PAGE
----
3. The reasons why I first began to listen to Okkervil River are lost to history. The albums I first heard I do remember were the matched pair, “The Stage Names” and this one, “The Stand Ins”, they were released a year apart but are seen as being two halves of the same album, “The Stand Ins” being part 2. Singer and chief songwriter Will Sheff has a fragile kind of voice (a voice that has something of Edwyn Collins about it) and a warped sense of lyric writing, culminating in last track “Bruce Wayne Campbell Interviewed On The Roof Of The Chelsea”, Bruce Wayne Campbell being the real name of ridiculously hyped Bowie wannabe Jobriath who met his maker in a pyramid-capped apartment atop NYC’s famed Chelsea Hotel…see what I mean, warped.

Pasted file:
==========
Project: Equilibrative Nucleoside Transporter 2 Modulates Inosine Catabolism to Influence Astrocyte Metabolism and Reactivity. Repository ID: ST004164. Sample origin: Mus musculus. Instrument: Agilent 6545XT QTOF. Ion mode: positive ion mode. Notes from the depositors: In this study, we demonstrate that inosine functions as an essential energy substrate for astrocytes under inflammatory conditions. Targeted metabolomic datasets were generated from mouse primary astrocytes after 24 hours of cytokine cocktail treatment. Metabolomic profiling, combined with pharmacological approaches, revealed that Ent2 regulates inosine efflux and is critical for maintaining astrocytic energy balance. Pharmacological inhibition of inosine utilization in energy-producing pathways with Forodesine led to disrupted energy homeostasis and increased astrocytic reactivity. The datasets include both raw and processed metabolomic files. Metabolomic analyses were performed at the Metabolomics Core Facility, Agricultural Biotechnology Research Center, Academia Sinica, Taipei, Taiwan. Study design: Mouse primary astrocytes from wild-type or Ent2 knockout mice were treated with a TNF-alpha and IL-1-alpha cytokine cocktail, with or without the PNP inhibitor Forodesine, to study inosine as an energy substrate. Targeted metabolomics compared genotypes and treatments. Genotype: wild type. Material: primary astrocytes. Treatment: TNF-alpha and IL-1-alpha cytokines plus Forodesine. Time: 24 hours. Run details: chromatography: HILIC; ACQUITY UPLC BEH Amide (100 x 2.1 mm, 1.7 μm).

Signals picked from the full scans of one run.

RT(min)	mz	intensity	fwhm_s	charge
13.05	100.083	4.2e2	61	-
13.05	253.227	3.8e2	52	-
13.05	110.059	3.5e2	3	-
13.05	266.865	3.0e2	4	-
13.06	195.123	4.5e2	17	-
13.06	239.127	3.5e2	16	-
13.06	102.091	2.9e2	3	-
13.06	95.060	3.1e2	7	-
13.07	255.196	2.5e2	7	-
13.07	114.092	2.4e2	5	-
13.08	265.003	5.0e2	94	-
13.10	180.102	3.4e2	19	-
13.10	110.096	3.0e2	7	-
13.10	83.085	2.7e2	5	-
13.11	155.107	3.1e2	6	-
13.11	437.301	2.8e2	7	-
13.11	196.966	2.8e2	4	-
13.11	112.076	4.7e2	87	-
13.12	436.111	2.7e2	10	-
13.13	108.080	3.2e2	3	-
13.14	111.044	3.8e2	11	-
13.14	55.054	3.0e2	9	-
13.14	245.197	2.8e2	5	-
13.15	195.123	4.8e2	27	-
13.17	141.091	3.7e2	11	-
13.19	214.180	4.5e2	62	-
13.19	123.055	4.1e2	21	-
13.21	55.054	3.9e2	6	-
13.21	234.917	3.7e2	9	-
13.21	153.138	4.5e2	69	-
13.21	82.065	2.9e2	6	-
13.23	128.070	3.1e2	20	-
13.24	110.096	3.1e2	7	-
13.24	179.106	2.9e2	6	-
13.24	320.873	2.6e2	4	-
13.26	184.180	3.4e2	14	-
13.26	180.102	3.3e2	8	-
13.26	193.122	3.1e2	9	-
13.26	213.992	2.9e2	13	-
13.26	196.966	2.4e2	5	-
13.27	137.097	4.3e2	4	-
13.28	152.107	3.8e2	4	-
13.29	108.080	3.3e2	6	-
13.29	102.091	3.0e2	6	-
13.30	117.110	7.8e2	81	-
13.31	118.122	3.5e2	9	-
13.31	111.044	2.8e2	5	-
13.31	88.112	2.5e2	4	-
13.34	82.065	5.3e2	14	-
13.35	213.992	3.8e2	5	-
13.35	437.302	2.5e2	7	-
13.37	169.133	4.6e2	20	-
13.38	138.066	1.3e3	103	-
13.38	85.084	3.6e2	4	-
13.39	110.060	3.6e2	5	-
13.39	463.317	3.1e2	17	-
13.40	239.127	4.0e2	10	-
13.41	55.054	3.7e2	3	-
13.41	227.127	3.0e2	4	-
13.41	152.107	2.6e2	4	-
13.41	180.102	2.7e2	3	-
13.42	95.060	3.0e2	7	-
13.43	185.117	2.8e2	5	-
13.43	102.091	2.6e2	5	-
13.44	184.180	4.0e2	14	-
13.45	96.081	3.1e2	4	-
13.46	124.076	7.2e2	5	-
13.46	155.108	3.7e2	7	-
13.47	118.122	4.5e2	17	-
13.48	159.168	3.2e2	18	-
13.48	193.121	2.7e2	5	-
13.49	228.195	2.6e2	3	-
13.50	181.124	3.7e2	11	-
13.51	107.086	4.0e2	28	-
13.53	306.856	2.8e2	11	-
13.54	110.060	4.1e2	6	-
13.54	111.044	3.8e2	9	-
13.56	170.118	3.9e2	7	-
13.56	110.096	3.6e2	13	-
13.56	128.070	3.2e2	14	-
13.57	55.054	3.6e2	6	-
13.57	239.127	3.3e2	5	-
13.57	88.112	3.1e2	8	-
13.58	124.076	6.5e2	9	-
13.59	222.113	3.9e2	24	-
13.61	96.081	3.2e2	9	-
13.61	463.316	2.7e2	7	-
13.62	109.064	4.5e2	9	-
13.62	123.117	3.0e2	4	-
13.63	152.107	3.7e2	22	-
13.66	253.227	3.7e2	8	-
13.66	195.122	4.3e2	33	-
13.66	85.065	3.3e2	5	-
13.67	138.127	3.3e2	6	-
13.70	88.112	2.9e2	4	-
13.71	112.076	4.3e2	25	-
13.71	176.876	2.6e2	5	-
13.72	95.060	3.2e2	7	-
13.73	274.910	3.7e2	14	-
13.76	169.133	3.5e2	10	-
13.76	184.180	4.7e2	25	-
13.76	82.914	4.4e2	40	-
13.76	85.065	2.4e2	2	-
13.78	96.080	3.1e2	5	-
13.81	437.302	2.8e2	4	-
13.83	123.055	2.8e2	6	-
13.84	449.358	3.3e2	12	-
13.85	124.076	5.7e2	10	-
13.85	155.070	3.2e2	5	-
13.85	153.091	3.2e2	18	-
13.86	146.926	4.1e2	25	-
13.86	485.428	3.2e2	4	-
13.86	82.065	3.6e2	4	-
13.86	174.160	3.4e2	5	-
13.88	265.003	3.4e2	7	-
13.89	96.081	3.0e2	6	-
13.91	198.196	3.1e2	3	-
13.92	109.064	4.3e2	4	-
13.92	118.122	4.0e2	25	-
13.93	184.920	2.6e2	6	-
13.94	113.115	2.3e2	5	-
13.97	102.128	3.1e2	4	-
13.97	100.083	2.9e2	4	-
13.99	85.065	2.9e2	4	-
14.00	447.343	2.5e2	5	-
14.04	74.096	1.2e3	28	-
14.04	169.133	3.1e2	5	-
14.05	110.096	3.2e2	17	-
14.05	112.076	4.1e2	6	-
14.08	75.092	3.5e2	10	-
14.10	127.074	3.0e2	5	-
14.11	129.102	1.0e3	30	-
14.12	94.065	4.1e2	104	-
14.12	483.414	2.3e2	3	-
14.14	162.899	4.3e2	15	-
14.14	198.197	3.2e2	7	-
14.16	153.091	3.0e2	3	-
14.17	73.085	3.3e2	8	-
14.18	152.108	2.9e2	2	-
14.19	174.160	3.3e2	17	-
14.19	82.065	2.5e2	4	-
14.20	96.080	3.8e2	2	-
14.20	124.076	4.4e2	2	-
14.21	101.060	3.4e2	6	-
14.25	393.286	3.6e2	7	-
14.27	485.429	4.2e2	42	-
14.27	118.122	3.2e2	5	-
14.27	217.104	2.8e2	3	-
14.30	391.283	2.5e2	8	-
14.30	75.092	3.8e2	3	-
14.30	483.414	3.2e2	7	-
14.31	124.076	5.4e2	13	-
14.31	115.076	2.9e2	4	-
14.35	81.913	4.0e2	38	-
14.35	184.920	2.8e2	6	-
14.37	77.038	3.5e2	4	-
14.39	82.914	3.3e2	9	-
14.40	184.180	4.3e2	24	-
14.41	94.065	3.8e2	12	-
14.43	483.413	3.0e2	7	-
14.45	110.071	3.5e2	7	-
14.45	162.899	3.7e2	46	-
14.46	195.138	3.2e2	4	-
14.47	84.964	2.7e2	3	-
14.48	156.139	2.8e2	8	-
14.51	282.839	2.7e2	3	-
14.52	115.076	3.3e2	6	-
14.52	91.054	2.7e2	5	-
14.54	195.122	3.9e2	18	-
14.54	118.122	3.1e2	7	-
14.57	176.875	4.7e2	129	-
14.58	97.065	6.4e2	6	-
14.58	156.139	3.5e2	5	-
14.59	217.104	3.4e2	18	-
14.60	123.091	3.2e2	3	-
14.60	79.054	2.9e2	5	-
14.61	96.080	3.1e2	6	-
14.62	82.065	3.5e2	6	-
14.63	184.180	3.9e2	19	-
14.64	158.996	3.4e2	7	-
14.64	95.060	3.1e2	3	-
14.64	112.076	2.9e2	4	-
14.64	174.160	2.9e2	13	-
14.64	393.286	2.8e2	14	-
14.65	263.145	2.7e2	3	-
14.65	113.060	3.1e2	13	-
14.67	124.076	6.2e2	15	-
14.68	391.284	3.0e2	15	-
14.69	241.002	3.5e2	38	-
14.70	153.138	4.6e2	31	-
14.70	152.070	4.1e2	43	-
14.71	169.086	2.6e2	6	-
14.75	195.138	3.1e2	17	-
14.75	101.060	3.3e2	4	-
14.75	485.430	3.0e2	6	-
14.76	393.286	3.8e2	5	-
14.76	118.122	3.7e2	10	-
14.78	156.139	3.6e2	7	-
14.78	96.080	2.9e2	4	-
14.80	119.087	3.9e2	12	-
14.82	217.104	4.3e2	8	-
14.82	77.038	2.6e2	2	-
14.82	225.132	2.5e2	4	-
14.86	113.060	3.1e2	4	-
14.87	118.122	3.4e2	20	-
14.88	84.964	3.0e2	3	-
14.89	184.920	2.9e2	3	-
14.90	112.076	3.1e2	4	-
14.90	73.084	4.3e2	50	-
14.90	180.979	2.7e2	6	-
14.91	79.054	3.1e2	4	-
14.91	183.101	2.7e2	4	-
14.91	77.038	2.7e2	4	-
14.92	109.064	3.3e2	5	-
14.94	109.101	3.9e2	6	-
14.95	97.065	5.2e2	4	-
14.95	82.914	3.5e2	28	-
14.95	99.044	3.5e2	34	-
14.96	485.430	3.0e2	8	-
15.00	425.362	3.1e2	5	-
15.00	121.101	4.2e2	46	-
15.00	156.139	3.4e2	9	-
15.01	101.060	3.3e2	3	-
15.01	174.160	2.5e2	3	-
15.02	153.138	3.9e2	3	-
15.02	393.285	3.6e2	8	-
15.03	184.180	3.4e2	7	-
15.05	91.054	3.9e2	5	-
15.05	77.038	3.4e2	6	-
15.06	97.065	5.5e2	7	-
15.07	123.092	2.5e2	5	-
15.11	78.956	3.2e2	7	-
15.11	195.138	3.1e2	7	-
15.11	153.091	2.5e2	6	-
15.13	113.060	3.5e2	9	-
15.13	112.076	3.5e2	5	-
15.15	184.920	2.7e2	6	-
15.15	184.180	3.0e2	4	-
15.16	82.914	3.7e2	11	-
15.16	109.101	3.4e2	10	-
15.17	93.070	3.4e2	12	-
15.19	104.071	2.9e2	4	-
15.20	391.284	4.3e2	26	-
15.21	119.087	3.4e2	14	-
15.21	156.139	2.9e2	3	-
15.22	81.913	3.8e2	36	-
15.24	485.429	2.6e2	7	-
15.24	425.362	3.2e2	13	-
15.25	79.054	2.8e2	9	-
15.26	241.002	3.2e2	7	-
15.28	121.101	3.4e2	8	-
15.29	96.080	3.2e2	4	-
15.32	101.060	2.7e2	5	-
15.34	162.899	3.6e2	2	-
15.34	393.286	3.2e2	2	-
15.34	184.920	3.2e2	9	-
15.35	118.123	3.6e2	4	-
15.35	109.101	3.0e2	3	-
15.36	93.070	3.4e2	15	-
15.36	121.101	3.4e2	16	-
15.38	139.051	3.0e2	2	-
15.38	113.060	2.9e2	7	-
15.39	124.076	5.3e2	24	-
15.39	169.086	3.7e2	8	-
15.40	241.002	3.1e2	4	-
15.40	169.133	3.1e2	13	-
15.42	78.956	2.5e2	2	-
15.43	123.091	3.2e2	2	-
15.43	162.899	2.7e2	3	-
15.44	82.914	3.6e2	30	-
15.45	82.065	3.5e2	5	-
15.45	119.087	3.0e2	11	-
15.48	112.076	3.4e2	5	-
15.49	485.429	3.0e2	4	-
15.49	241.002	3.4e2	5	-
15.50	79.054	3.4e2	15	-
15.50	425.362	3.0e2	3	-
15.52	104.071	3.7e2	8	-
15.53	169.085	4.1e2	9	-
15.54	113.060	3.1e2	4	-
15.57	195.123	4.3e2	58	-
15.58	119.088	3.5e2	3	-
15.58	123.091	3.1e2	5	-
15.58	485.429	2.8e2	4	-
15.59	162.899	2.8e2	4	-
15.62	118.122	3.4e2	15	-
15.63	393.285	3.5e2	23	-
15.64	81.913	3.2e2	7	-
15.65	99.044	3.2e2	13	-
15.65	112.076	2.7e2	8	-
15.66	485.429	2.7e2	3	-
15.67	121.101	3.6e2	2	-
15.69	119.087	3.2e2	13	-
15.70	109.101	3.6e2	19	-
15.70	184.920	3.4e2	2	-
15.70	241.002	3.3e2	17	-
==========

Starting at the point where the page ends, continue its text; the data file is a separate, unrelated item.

“The Stand Ins” is a great album, but what raises it, in my estimation, to something really special is that it is home to the song “Blue Tulip” which is, and please excuse my language, fucking incredible. It’s a long meandering, melancholic torch song, the story of which appears, to me, to be of a fellow who is hopelessly in love with an actress (or maybe a dancer) and that love is completely unrequited as she has another romantic interest. But he keeps an eye on her, looking out for her in the forlorn hope that she’ll see him and…It’s utterly beautiful and when I was lucky enough to see them play it live in 2008 it reduced me to tears. To my mind that one song makes this album more than worth the entry fee.

    Every song in here is an 8/10, and it’s not often you find a record like that. It covers uptempo Motown-ish pop to mournful dirges via rip-roaring Indie-pop, all delivered in Will Sheff’s louche style. Okkervil River (or is that just Will Sheff ?) are quite a special band and it really is a mystery to me that they’re not much better known.

    Blue Tulip - https://youtu.be/TaNtRRxpReY?si=tqypxOAOi1py_y2V